Later, returning to the Chateau, I discovered a whale tour with this incredible jaw-bone: also a reminder of how our imagination can intensify emotions. Through Mindfulness meditation, we can understand and harness that exact energy to befriend emotion, and the emotion in others, avoiding Gilligan's "three hour tour." 

I am an advocate for Marshall Rosenberg's 'Non-Violent Communication,' whose content is better reflected in the title "Compassionate Communication." As emotion, when recognised, isn't as scary as we might otherwise imagine.


The intellect, I parallel to the oars of a boat. On these particular ships, there are no oars. Life-boats, yes, but a complete dearth of Viking action. Dr. Paul calls the complimentary halves of the intellect 'book smarts,' and 'street smarts.' I found that the side-to-side - steering - aspect of the ship mirrors this movement: at some point the 'people' on one side of the boat are going to over-power the people on the other side, and so too with your knowledge. Sometimes you'll need hard facts to navigate what lies before you, and at other times you'll need a clear, more intuitive sense for the situation at hand. When both sides are rowing in tandem, one has a feeling of control, or, as Dr. Paul suggests, of success. 

Finally, I parallel Dr. Paul's decision making with the length of the ship, the keel from bow to stern: consciousness is out in front of us, while our intuition speaks to us from behind - sometimes each at a distance. The balance point between the two, Dr. Paul claims as being wisdom.

Each balance point on each of the three axes arrives at a common central point. Balanced emotions bring us happiness, a balanced intellect (or perspective) moves us toward success, and any balanced decision enhances our wisdom.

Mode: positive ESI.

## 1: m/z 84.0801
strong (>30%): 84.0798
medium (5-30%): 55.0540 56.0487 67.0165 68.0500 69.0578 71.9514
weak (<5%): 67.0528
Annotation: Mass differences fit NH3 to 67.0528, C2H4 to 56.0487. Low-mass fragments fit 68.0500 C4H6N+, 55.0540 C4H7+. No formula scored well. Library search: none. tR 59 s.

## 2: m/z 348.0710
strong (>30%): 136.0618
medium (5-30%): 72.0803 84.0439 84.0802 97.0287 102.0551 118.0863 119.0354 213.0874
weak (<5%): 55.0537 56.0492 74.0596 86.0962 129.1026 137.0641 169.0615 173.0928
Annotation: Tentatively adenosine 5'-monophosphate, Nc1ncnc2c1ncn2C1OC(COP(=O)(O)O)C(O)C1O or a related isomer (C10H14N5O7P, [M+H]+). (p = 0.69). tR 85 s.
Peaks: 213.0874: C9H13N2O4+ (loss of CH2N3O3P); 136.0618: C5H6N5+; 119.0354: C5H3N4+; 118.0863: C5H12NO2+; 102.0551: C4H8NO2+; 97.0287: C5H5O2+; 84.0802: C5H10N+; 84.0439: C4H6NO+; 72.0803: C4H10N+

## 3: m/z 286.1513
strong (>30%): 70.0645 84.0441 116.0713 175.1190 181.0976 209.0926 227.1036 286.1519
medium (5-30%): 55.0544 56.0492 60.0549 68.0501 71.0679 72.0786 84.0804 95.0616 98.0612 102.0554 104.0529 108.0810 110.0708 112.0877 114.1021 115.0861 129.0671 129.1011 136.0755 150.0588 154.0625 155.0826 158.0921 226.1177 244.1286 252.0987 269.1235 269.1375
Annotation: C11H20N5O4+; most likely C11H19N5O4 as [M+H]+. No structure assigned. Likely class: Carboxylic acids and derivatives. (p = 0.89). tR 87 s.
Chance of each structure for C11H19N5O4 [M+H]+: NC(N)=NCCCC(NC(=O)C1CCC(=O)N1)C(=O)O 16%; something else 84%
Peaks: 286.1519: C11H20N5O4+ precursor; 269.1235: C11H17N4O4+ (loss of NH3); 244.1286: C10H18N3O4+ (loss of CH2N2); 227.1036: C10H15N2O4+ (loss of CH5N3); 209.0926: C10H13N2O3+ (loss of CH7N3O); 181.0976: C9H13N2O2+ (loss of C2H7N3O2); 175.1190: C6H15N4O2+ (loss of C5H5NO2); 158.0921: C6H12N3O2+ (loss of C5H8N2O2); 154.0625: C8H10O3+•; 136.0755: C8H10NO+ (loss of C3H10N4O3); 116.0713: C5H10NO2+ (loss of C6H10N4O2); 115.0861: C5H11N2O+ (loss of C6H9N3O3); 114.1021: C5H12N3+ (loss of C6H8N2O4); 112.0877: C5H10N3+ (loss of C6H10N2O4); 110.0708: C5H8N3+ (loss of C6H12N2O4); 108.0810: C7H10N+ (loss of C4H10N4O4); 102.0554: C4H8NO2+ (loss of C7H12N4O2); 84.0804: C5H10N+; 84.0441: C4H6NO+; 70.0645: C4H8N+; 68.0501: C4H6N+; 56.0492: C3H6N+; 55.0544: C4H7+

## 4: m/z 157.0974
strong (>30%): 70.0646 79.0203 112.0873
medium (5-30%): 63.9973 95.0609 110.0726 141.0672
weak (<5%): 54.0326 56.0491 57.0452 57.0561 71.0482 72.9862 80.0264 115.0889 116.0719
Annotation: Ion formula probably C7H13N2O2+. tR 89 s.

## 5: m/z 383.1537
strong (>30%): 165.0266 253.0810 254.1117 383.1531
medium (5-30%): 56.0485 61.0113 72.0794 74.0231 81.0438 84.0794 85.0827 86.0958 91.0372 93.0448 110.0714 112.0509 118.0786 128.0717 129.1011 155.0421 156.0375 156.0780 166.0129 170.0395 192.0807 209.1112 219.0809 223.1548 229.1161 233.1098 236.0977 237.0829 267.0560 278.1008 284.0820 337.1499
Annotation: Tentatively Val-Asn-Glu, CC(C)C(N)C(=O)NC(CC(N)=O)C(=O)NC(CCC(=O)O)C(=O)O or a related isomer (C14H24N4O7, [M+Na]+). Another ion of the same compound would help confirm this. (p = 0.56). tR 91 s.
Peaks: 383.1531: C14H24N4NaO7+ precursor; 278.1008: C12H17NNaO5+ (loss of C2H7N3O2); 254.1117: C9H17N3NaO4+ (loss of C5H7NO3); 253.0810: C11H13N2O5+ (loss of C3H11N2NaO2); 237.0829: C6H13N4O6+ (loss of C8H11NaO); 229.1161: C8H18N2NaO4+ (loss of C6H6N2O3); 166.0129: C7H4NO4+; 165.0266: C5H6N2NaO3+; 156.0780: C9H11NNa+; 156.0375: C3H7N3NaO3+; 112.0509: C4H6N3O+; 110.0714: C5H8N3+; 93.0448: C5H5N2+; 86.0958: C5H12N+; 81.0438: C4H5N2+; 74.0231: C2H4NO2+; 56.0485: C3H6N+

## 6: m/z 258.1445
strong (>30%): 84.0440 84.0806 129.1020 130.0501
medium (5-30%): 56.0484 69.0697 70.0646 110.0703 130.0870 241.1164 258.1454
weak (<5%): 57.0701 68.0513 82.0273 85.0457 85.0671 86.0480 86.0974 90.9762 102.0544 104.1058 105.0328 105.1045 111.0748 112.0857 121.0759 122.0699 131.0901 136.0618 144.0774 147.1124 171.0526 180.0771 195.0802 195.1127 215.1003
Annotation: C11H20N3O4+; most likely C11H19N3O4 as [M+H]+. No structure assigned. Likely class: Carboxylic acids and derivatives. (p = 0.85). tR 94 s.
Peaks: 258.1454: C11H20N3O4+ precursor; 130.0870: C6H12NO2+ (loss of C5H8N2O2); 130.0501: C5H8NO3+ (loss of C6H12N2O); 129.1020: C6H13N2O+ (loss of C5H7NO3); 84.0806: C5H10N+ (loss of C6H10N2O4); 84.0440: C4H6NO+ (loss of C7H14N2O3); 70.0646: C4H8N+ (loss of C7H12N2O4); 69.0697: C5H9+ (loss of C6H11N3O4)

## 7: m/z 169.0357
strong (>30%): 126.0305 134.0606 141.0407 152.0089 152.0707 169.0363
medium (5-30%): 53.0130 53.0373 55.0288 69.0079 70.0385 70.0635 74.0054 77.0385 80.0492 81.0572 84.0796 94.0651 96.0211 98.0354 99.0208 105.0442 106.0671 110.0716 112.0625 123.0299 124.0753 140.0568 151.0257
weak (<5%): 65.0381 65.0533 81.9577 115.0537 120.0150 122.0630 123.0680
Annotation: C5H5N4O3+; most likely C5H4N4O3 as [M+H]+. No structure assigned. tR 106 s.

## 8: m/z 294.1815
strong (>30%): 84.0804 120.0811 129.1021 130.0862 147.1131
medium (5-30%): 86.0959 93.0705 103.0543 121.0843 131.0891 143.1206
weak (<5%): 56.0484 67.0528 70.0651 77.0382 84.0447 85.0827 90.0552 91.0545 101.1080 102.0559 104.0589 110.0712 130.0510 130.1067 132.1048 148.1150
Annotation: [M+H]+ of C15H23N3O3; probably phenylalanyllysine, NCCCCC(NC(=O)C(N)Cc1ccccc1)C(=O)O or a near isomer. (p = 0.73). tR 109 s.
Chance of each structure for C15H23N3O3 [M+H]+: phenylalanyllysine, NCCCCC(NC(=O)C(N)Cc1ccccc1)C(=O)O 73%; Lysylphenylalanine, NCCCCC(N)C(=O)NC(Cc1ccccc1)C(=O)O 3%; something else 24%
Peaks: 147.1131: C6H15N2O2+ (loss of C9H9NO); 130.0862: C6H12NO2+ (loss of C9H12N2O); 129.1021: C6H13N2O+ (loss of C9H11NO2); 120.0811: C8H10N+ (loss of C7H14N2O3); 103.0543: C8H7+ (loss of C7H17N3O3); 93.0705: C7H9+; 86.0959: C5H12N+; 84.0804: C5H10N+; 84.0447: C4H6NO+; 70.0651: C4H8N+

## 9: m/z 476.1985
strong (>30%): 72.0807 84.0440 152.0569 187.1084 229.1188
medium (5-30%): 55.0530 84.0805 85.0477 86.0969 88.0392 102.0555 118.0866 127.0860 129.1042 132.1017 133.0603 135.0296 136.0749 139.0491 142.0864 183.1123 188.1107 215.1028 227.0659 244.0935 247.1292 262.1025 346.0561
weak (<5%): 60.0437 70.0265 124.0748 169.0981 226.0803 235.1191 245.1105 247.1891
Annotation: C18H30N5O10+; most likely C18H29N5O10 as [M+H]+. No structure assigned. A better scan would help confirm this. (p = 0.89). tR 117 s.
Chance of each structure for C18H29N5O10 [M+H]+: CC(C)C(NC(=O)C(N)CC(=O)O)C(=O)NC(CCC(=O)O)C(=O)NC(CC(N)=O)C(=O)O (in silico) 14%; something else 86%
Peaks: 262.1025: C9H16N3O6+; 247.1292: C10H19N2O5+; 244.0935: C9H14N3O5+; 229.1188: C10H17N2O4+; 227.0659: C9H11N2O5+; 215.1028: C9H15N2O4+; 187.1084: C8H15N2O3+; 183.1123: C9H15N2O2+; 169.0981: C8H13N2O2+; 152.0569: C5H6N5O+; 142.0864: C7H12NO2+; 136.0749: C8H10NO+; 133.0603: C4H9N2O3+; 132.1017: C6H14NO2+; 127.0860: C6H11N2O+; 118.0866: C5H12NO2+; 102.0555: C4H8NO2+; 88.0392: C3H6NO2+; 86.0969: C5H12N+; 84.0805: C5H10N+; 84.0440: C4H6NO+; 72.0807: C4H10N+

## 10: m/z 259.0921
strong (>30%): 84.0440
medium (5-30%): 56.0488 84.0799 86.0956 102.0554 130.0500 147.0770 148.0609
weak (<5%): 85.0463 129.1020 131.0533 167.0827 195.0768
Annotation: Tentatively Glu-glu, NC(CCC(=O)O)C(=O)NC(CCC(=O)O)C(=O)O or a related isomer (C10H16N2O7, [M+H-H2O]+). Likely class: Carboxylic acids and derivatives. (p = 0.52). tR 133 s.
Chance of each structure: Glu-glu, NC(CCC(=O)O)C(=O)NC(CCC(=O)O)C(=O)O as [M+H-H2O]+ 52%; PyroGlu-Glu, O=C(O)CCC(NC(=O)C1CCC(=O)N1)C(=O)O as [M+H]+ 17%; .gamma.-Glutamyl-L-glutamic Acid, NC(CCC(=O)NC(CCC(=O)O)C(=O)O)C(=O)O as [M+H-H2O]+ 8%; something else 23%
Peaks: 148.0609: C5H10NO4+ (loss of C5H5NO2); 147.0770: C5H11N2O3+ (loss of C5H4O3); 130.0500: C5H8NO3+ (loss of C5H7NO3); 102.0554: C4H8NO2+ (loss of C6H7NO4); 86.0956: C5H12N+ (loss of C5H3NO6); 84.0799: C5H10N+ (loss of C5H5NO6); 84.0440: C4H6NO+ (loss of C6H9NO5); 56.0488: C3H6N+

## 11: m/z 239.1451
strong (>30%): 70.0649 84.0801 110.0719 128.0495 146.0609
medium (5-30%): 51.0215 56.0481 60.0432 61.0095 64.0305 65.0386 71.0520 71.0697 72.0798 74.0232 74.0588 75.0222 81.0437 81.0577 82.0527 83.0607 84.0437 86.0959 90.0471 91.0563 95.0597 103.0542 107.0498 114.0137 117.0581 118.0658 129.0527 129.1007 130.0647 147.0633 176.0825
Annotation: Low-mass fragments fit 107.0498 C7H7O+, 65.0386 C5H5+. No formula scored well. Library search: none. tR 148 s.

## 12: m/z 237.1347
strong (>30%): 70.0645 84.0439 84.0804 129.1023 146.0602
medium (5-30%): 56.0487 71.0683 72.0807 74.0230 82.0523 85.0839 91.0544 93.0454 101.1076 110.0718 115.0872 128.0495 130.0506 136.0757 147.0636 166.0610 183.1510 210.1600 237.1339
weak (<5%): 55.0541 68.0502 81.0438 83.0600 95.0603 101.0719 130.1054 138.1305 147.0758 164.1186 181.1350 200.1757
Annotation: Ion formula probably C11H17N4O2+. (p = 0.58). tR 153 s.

Happiness, Success, and Wisdom: each then are we captain of our own vessel. Standing upon the ship-deck, centred, we are able to navigate our lives effectively. I captured it once in a poem to a now former lover:

decisions: the keel
sails: the emotions
oars: to know the water
and understand the waves

three axes, intersect finely above deck
in the mind of the shipwright

The title of this blog post derives from a different poem I wrote in my "Book of Gardens: I Ching inspired Eco-Theology," based on hexagram number 60, "Regulation." Regulation is a time described within I Ching of finding "joy within danger," which I find to be a fine metaphor for the day-to-day. Conscious awareness of one's own emotions - top to bottom - while navigating the world of emotions in others is clearly one of the giant joys in life - if one chooses it as joy. Certainly this day to wander downtown Victoria brought out much much elation, well harboured in my memory.

Dr. Paul Debransky is a very eloquent speaker and writer, and his years in the psychology profession have brought him to a place of very mature compassion. I have listened to him speak on pod casts countless times, until his visual model embedded itself into my daily knowing. I highly recommend his work, and it is tailored for Men. As I wandered along the Victoria Harbour, I felt so elated about the things I have learned thus far in life. I spoke to some of the youngsters about to depart on their first sea-faring trip, to let them know such an adventure was a true highlight of my life. 

It was wonderful to have that elation overtake me again. I am amazed at just how completely 'the Ship' continues to resonate with me.